What could be more enjoyable than creamy butter spread onto a nice piece of good bread? Homemade butter made from the best cream you can possibly find spread onto a nice piece of good bread.
This morning was devoted to butter making. And by “devoted to” I mean to say that I poured some heavy cream into my stand mixer, put on the whisk attachment and beat it on medium-high for about 20 minutes. I watched TV during this time. Then I squeezed the butter until dry in some cheesecloth. Then I ate some (on a cracker, if you’re curious) and put the rest into the fridge. Delightfully buttery and creamy – which isn’t wholly surprising, since it was actually butter.
For this particular batch of butter, I used raw milk from Organic Pastures Dairy. What is raw cream? It is cream that hasn’t been pasteurized, homogenized or had any other processing done to it. Pasteurization involves heating milk to 161 degrees F, hot enough to denature the enzymes that cause spoilage and kill any harmful bacteria. While I certainly wouldn’t use any old raw dairy products, Organic Pastures has been producing a very high quality product for years and is available at several markets in my area.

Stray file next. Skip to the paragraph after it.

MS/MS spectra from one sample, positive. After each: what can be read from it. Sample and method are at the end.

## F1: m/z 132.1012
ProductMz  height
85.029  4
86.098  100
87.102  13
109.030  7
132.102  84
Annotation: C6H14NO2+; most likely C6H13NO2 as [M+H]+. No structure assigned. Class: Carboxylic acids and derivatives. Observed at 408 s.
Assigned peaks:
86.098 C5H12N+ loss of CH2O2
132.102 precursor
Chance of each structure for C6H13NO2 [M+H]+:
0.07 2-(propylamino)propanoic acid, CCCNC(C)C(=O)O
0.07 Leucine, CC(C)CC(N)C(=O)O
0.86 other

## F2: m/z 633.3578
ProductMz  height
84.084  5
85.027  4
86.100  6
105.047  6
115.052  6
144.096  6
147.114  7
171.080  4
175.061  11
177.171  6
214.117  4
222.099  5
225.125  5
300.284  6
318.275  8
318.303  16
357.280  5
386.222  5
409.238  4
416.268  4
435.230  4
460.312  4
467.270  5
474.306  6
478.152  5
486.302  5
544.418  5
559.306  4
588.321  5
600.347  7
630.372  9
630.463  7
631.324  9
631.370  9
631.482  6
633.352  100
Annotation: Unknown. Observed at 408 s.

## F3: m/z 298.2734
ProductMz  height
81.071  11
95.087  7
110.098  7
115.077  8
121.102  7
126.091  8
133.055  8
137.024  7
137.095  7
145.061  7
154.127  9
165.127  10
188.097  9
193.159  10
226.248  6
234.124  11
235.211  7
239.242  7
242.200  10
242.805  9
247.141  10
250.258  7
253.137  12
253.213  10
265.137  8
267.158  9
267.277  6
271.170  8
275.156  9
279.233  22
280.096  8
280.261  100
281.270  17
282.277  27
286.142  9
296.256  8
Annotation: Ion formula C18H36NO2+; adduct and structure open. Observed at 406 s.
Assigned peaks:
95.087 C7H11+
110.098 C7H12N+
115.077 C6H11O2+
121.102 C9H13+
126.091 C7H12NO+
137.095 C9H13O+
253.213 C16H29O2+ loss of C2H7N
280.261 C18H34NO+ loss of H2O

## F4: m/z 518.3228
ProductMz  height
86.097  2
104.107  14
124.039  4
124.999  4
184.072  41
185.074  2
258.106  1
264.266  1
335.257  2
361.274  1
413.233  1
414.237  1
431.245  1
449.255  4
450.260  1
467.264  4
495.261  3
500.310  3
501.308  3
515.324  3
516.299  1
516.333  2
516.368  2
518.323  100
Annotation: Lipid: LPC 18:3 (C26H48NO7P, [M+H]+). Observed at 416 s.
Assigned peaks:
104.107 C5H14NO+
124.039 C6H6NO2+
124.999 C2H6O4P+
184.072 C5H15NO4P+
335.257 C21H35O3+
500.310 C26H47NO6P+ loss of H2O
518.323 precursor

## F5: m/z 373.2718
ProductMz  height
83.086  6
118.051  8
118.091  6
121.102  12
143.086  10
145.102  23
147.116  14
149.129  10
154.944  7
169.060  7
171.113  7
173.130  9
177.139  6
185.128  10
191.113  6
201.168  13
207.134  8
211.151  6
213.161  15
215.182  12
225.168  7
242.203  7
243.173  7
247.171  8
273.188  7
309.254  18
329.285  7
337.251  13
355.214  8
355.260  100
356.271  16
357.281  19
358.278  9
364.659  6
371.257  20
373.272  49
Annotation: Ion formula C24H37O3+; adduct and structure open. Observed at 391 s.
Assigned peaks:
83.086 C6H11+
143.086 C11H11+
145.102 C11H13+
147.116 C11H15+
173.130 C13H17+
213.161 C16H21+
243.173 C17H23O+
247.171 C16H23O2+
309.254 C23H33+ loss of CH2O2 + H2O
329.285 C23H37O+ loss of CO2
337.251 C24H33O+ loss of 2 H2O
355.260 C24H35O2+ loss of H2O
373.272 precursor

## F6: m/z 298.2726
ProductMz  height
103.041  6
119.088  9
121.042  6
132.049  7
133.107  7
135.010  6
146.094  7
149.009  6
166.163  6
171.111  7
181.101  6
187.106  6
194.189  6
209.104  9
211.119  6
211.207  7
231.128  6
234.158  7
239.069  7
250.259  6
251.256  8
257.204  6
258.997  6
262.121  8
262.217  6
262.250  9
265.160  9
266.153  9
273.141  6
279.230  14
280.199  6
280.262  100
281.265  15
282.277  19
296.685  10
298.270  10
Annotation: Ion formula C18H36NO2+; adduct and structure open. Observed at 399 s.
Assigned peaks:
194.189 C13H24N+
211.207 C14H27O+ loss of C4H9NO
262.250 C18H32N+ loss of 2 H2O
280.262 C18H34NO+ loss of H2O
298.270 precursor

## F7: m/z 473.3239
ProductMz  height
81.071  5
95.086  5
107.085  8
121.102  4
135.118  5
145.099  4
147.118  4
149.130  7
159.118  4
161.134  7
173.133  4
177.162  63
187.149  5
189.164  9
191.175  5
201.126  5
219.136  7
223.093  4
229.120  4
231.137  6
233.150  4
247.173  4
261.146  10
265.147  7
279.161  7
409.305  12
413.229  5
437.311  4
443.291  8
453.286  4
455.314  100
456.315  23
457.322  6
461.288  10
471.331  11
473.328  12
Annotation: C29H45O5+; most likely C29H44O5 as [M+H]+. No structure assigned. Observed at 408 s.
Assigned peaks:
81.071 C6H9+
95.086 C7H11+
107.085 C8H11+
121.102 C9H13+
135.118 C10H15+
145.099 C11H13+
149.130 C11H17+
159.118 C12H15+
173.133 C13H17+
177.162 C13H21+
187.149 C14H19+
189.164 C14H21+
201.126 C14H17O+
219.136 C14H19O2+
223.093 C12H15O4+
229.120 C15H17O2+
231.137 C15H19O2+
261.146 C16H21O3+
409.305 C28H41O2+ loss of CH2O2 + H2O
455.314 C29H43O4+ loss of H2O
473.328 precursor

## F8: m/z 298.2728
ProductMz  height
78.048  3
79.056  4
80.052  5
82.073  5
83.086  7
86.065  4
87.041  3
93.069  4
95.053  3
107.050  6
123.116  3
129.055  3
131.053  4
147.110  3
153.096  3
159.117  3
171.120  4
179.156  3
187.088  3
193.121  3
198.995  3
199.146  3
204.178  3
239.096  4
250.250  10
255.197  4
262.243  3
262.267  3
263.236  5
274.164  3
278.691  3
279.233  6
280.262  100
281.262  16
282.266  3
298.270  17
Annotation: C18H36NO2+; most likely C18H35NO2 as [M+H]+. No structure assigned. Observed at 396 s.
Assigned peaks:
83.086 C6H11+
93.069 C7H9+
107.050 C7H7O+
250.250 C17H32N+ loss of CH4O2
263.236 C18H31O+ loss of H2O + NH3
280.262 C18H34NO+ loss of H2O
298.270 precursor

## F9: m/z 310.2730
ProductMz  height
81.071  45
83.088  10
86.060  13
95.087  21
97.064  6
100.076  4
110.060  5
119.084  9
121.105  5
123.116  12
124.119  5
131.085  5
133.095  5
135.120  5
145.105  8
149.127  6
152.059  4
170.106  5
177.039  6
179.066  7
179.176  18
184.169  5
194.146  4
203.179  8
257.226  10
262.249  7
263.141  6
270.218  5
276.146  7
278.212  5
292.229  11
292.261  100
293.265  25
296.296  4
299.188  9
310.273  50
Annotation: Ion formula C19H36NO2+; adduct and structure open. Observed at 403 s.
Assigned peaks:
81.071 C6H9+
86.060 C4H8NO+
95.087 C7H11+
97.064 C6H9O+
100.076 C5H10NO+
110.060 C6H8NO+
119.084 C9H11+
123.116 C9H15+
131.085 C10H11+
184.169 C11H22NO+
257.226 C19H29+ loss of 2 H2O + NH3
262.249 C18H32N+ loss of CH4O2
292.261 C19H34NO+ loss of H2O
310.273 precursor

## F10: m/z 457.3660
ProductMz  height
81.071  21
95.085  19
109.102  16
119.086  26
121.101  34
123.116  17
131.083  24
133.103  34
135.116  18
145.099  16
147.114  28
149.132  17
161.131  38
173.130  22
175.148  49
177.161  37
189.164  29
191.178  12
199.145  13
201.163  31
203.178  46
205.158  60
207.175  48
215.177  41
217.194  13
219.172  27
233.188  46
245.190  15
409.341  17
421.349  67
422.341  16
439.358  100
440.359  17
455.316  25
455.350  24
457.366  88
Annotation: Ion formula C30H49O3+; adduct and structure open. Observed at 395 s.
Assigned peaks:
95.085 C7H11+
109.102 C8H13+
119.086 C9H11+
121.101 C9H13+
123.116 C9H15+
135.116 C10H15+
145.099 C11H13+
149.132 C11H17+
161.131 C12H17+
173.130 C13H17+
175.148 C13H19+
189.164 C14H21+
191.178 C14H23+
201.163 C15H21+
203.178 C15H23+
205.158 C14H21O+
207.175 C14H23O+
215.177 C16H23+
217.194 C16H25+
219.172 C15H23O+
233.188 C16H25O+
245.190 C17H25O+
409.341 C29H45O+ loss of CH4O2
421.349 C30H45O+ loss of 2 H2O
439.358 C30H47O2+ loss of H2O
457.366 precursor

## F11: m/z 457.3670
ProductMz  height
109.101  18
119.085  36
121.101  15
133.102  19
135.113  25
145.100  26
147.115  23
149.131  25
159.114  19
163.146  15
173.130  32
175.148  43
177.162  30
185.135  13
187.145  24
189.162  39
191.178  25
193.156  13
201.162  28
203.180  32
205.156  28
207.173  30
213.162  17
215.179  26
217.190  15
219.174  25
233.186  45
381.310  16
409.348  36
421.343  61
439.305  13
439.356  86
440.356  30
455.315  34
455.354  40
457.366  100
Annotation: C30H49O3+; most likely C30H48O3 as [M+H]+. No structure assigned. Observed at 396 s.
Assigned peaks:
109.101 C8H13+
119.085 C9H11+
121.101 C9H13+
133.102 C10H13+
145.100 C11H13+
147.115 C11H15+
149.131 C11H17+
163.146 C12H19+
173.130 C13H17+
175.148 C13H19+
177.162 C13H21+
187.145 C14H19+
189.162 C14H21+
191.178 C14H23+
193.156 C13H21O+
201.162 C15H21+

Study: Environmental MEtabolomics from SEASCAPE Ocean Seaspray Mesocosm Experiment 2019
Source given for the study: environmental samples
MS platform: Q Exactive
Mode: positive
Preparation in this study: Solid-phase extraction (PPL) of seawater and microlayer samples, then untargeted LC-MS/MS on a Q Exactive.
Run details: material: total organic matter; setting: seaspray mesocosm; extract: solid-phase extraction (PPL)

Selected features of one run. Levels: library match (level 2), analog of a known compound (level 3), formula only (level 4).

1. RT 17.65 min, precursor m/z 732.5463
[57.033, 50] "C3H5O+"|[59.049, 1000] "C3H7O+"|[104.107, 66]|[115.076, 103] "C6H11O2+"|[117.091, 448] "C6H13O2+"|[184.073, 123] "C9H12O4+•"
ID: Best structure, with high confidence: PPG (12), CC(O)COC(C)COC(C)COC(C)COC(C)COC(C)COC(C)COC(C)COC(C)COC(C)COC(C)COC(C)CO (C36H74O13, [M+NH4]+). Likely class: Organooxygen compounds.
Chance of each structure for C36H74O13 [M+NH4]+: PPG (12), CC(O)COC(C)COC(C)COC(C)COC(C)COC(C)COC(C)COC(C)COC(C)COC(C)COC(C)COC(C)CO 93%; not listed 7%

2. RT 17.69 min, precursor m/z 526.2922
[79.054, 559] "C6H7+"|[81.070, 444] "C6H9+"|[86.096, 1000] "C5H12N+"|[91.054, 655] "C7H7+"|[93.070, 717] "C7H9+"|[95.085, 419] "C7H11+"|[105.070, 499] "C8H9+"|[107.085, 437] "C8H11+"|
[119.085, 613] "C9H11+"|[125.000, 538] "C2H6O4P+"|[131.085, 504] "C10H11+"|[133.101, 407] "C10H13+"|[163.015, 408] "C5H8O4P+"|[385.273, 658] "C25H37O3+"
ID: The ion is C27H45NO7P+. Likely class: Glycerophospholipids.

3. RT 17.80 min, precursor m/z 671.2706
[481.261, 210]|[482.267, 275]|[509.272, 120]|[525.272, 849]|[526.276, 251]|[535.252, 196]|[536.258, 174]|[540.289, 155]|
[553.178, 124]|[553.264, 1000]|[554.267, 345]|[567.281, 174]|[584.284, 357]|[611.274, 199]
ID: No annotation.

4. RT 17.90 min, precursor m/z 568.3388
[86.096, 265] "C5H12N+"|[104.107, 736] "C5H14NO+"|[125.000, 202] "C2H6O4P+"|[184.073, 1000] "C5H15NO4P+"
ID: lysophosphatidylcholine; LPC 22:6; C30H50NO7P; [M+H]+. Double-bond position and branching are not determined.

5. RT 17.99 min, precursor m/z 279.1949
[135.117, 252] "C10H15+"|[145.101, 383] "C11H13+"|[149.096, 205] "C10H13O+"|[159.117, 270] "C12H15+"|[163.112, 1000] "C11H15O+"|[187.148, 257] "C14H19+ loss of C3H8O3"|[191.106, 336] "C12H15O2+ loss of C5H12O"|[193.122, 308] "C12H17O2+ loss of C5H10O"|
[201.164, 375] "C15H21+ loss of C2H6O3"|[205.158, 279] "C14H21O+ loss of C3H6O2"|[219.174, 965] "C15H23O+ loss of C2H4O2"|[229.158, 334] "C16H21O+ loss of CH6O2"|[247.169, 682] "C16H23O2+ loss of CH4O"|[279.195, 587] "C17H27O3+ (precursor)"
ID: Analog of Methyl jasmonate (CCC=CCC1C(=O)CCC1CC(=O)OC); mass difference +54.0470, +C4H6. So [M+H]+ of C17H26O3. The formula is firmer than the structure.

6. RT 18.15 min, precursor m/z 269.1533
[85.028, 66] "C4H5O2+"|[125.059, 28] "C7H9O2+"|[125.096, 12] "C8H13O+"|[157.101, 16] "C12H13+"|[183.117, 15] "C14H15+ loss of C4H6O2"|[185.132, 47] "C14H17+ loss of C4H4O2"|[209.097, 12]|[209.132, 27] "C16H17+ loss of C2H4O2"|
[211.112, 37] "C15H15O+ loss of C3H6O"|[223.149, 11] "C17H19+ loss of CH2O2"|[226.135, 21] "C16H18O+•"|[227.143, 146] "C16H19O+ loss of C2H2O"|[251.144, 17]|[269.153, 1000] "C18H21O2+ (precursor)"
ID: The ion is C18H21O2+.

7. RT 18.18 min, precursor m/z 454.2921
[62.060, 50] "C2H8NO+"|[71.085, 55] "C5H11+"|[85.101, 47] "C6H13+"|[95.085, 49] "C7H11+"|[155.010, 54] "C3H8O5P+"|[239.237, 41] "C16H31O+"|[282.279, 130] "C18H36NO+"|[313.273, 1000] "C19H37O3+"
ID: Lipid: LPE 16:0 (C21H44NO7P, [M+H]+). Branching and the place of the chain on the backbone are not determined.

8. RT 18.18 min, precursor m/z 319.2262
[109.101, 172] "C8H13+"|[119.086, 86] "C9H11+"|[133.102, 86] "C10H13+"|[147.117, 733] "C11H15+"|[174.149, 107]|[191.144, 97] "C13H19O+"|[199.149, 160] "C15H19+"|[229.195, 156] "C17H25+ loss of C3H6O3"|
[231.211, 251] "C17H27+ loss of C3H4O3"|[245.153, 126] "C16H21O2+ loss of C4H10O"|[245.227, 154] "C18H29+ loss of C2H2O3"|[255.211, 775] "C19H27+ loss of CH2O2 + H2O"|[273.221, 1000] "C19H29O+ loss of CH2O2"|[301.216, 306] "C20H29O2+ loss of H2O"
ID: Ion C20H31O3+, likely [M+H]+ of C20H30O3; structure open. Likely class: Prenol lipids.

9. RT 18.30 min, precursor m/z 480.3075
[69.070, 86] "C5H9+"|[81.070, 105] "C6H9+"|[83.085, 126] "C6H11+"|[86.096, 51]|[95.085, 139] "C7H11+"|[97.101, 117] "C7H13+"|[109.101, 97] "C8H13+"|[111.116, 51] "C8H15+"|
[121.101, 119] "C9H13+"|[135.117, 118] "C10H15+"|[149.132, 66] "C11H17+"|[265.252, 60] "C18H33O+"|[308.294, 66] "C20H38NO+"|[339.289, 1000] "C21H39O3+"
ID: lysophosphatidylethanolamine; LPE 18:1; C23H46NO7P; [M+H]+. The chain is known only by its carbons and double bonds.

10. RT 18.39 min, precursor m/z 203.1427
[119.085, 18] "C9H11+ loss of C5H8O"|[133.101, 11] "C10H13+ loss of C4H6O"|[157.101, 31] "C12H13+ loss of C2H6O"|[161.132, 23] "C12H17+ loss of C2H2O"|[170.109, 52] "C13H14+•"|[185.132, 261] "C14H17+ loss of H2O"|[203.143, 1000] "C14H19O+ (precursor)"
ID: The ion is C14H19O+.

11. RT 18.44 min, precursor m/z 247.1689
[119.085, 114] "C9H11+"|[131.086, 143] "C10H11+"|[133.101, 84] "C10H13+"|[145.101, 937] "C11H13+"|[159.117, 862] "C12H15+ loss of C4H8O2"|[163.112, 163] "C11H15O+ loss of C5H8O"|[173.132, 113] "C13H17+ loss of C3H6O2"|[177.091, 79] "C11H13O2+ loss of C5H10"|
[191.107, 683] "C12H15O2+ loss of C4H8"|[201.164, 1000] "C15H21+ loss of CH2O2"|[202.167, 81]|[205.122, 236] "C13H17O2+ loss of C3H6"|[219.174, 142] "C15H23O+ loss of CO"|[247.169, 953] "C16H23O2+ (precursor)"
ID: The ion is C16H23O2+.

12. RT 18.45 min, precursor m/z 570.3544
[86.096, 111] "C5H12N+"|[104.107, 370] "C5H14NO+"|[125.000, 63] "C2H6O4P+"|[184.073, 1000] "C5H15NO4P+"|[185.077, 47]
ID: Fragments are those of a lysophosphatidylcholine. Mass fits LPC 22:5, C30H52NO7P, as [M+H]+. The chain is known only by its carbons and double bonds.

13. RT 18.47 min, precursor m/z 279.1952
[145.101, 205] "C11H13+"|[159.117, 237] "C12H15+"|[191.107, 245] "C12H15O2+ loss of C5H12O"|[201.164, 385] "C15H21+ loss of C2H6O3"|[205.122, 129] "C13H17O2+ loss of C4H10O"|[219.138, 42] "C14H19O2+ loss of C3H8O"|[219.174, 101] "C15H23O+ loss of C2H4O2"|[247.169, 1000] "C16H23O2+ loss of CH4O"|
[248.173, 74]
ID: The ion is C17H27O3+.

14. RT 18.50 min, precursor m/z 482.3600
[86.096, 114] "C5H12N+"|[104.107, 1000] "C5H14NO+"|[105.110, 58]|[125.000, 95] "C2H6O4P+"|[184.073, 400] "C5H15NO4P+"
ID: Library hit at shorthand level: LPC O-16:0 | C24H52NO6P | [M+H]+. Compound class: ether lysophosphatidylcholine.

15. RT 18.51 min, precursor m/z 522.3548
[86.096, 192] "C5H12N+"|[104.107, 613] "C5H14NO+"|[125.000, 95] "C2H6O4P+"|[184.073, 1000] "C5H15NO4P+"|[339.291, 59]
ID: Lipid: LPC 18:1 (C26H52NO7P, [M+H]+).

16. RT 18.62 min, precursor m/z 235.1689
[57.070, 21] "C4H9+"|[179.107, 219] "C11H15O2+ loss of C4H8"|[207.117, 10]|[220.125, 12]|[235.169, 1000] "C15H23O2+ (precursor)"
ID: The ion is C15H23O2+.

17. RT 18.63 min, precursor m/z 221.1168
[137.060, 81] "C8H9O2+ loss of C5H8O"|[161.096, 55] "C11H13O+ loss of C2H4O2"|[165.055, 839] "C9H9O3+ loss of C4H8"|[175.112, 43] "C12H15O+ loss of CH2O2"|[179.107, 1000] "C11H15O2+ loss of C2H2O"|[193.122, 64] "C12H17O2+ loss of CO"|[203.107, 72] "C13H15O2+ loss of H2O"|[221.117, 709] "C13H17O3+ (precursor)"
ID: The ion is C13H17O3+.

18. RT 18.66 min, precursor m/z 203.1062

That said, you can easily make butter with pasteurized cream (regular pasteurized is preferable to ultrapasteurized in this case). Butter made this way will have a neutral flavor to it, so I find it to be slightly better for baking, and the butter will keep much longer than one made with raw cream. Pasteurized cream is also much more widely available and is much less expensive than raw milk. In fact, if you make butter with regular cream at home, it may actually turn out to be less expensive than buying butter – and it’s a lot of fun, too!
2 cups heavy cream
Pour cream into a stand mixer, put on the whisk attachment and beat it on medium-high for about 20 minutes. There will be yellow clumps sticking to the whisk and/or floating in liquid when beating is complete. Strain into a container over cheesecloth. Using the cheesecloth, squeeze the butter until dry. Discard remaining liquid.
Yield: Approx. 1 cup butter
Note: To make salted butter, add 1/4 – 1/2 tsp salt (to taste) the the butter right at the end of mixing before you squeeze the butter.